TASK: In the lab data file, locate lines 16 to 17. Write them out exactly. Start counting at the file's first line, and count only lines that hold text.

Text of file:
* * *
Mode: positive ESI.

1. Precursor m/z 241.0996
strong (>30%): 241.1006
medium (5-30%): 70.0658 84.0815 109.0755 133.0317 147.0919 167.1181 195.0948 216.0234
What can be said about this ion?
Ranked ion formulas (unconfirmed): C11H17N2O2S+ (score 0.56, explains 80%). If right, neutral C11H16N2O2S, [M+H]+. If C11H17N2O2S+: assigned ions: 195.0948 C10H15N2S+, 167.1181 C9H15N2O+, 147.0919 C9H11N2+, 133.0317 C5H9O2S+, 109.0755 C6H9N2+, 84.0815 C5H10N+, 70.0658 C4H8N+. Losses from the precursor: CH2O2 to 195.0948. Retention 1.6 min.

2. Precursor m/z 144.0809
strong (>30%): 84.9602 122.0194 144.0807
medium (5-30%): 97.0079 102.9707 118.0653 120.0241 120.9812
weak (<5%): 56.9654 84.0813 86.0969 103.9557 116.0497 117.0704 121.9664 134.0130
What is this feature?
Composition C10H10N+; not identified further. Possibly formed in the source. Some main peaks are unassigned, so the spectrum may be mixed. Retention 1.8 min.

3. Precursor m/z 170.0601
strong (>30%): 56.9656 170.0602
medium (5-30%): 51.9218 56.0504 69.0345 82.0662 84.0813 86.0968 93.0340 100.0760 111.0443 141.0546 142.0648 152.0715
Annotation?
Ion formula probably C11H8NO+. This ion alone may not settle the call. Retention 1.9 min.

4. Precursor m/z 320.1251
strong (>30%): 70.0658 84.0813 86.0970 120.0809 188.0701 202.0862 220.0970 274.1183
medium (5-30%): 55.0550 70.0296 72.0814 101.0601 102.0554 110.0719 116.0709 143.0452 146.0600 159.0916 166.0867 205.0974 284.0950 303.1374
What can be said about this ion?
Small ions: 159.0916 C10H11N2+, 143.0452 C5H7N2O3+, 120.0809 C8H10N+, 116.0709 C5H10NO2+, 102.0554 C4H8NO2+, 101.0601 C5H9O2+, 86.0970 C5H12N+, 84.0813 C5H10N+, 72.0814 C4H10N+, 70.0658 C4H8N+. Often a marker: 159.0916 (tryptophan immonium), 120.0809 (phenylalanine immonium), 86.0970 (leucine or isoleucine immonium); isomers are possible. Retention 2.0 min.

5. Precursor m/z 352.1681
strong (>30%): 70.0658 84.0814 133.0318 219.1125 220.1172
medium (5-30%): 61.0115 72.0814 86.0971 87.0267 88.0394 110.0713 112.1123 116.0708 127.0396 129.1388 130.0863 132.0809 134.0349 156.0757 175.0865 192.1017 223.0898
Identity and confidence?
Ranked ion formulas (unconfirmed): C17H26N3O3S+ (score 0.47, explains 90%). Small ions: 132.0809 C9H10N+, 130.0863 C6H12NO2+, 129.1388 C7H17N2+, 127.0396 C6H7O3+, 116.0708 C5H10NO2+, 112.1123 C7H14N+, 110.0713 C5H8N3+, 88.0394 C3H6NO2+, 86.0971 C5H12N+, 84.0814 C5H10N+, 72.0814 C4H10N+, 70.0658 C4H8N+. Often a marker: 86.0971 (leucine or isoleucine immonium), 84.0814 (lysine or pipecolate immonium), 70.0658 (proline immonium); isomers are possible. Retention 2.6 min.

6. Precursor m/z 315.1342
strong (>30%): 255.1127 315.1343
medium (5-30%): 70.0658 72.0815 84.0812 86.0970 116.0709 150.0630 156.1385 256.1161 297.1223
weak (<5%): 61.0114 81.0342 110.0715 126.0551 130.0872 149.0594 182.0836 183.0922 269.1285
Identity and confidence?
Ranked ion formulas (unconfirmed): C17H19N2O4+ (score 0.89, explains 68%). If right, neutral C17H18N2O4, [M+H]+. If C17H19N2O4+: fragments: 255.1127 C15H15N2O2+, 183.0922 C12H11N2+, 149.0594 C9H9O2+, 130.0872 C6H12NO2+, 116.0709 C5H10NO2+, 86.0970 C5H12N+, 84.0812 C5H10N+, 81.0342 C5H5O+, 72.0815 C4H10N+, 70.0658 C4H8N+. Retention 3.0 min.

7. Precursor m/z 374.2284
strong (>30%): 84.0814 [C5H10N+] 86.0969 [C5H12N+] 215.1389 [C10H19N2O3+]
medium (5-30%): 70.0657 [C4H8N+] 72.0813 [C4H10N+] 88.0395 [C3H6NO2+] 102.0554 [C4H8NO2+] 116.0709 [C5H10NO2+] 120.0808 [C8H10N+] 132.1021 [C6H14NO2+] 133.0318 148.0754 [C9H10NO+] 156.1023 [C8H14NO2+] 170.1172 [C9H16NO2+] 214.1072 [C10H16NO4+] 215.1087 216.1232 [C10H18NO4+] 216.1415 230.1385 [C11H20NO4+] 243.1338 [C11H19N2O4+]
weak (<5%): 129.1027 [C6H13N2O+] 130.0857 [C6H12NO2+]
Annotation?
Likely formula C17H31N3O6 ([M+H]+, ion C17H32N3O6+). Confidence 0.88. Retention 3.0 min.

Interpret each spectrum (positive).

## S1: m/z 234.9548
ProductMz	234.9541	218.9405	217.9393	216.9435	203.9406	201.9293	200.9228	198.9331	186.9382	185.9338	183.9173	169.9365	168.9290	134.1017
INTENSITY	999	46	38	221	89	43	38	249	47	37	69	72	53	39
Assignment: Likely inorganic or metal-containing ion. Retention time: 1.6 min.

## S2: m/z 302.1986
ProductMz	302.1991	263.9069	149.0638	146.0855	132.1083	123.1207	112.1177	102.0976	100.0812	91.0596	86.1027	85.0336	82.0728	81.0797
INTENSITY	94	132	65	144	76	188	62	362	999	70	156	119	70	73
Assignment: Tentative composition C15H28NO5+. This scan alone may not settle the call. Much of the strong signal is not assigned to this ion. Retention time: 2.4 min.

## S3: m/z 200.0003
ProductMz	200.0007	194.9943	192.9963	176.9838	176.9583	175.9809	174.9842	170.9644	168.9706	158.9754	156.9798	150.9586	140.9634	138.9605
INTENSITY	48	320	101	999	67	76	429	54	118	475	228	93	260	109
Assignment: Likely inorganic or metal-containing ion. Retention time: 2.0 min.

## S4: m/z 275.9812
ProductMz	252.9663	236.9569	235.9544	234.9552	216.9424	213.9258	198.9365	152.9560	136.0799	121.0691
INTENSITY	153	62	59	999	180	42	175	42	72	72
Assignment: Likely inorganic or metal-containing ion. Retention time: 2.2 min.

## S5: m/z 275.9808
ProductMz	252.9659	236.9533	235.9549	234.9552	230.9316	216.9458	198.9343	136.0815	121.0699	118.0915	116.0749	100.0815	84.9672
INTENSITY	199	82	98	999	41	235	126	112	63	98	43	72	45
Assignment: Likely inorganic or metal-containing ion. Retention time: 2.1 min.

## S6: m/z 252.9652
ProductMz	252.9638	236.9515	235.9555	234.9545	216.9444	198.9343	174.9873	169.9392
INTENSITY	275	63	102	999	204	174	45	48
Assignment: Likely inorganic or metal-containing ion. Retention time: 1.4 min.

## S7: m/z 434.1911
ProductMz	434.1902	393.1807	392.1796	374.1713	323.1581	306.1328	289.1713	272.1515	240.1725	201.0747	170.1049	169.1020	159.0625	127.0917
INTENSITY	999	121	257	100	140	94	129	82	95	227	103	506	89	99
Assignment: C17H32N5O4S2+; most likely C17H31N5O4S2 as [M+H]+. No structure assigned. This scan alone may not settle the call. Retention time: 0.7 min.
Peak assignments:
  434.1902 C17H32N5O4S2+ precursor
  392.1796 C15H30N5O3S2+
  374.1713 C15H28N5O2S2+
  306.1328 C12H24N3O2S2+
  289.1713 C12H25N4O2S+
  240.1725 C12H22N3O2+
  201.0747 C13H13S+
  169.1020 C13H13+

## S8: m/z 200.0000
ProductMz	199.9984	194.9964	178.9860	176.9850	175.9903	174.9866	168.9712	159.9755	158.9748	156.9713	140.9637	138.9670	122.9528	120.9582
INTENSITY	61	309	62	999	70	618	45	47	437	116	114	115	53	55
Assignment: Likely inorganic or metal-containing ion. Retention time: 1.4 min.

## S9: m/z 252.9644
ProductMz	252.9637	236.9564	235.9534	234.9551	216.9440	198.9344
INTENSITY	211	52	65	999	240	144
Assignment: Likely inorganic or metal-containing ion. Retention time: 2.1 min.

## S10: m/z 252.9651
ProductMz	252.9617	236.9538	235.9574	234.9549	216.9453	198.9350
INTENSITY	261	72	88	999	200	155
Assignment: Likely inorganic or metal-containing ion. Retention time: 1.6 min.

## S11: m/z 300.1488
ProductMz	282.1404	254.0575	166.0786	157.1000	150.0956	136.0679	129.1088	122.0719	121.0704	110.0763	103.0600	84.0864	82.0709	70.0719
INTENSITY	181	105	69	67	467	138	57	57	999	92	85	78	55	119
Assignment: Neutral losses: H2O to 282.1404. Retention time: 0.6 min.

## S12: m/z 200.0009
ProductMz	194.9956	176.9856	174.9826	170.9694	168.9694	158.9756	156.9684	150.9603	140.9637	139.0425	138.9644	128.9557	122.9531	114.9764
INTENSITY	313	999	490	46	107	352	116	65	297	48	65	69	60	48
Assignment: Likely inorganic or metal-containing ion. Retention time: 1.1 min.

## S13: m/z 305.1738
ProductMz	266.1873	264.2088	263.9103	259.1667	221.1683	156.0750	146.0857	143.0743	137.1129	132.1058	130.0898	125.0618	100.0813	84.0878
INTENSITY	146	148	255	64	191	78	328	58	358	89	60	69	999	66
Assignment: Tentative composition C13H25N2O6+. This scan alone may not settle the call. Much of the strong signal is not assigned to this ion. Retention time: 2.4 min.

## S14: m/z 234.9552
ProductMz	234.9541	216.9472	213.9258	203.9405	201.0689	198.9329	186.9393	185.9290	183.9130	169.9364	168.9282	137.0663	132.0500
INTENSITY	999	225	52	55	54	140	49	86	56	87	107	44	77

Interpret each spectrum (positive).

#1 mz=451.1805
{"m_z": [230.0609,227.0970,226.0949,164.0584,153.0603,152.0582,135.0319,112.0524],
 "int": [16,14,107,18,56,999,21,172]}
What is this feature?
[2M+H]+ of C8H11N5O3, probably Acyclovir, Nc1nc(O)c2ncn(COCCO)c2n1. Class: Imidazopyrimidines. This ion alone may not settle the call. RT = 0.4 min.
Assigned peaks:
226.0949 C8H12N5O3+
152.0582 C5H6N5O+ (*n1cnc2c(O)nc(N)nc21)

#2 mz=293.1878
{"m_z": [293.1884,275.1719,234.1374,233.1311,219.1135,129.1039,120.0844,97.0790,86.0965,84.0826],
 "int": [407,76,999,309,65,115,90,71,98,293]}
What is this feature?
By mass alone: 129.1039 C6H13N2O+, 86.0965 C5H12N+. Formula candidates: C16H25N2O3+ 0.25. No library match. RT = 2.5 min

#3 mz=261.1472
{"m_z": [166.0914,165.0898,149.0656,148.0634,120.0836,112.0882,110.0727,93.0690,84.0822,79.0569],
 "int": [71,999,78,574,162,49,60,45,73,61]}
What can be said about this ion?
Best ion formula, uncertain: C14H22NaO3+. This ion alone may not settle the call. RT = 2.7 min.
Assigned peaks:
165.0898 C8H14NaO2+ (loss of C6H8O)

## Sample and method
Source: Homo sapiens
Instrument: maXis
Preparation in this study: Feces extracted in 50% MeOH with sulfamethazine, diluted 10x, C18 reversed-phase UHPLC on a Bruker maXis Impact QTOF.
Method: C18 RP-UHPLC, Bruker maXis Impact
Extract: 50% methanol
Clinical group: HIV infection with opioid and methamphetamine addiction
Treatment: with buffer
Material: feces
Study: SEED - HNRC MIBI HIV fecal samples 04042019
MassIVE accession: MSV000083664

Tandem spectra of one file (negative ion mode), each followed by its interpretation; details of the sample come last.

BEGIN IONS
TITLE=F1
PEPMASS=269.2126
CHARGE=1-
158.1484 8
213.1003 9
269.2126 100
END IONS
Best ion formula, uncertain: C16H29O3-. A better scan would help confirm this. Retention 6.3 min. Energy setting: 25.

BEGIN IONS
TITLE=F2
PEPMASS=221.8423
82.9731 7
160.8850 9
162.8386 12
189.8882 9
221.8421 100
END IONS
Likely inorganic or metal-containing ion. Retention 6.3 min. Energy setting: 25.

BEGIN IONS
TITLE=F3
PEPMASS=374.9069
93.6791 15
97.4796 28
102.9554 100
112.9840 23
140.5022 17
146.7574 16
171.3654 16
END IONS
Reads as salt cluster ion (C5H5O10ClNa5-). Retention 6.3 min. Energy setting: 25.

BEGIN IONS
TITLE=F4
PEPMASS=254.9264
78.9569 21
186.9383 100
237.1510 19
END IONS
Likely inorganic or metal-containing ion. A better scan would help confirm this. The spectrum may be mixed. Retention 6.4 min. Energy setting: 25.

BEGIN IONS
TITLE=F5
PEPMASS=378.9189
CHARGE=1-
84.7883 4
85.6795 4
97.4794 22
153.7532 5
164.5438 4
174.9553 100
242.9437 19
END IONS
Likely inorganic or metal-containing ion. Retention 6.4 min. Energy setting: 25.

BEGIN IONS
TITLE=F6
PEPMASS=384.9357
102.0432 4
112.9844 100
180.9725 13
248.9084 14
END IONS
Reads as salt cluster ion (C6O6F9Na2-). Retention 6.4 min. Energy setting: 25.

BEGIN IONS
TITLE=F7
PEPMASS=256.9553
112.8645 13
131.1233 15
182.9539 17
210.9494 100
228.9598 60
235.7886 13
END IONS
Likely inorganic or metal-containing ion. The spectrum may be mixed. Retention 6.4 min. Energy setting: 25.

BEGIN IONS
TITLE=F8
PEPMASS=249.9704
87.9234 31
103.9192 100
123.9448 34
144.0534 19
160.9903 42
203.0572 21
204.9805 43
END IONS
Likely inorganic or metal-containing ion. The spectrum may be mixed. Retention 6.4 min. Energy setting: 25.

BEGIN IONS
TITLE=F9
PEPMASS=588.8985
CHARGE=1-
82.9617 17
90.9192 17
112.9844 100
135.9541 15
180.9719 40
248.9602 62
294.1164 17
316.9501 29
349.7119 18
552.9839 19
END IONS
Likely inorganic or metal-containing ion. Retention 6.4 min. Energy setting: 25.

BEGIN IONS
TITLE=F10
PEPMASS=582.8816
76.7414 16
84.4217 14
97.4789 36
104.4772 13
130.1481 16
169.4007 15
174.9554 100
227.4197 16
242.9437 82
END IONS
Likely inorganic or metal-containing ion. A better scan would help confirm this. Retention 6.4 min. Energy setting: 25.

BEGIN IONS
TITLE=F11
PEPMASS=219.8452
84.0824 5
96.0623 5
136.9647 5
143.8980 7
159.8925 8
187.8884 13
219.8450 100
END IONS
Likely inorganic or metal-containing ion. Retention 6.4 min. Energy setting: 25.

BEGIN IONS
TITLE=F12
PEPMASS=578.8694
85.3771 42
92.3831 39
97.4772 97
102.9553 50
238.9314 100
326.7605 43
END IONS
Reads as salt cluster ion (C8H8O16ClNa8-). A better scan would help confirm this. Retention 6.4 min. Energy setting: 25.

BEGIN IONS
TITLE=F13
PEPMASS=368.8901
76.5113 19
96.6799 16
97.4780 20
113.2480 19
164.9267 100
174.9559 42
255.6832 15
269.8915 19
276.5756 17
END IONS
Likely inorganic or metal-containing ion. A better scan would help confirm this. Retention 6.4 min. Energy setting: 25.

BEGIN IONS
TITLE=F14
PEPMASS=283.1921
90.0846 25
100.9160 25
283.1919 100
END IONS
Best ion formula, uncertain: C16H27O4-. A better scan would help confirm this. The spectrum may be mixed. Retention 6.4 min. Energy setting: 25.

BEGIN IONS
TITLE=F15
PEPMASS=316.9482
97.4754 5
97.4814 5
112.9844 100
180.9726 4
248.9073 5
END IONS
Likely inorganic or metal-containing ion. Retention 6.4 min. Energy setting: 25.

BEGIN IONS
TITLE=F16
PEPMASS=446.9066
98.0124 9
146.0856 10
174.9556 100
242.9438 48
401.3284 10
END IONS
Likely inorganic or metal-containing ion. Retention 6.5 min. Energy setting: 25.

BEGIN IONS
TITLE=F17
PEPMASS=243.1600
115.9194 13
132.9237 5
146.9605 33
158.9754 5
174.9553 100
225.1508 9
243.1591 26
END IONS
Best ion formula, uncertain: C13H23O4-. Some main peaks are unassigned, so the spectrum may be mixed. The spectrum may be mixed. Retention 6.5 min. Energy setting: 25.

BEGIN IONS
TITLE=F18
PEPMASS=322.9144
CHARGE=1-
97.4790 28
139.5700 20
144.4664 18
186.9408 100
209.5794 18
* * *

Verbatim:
Annotation?
Ion formula probably C11H8NO+. This ion alone may not settle the call. Retention 1.9 min.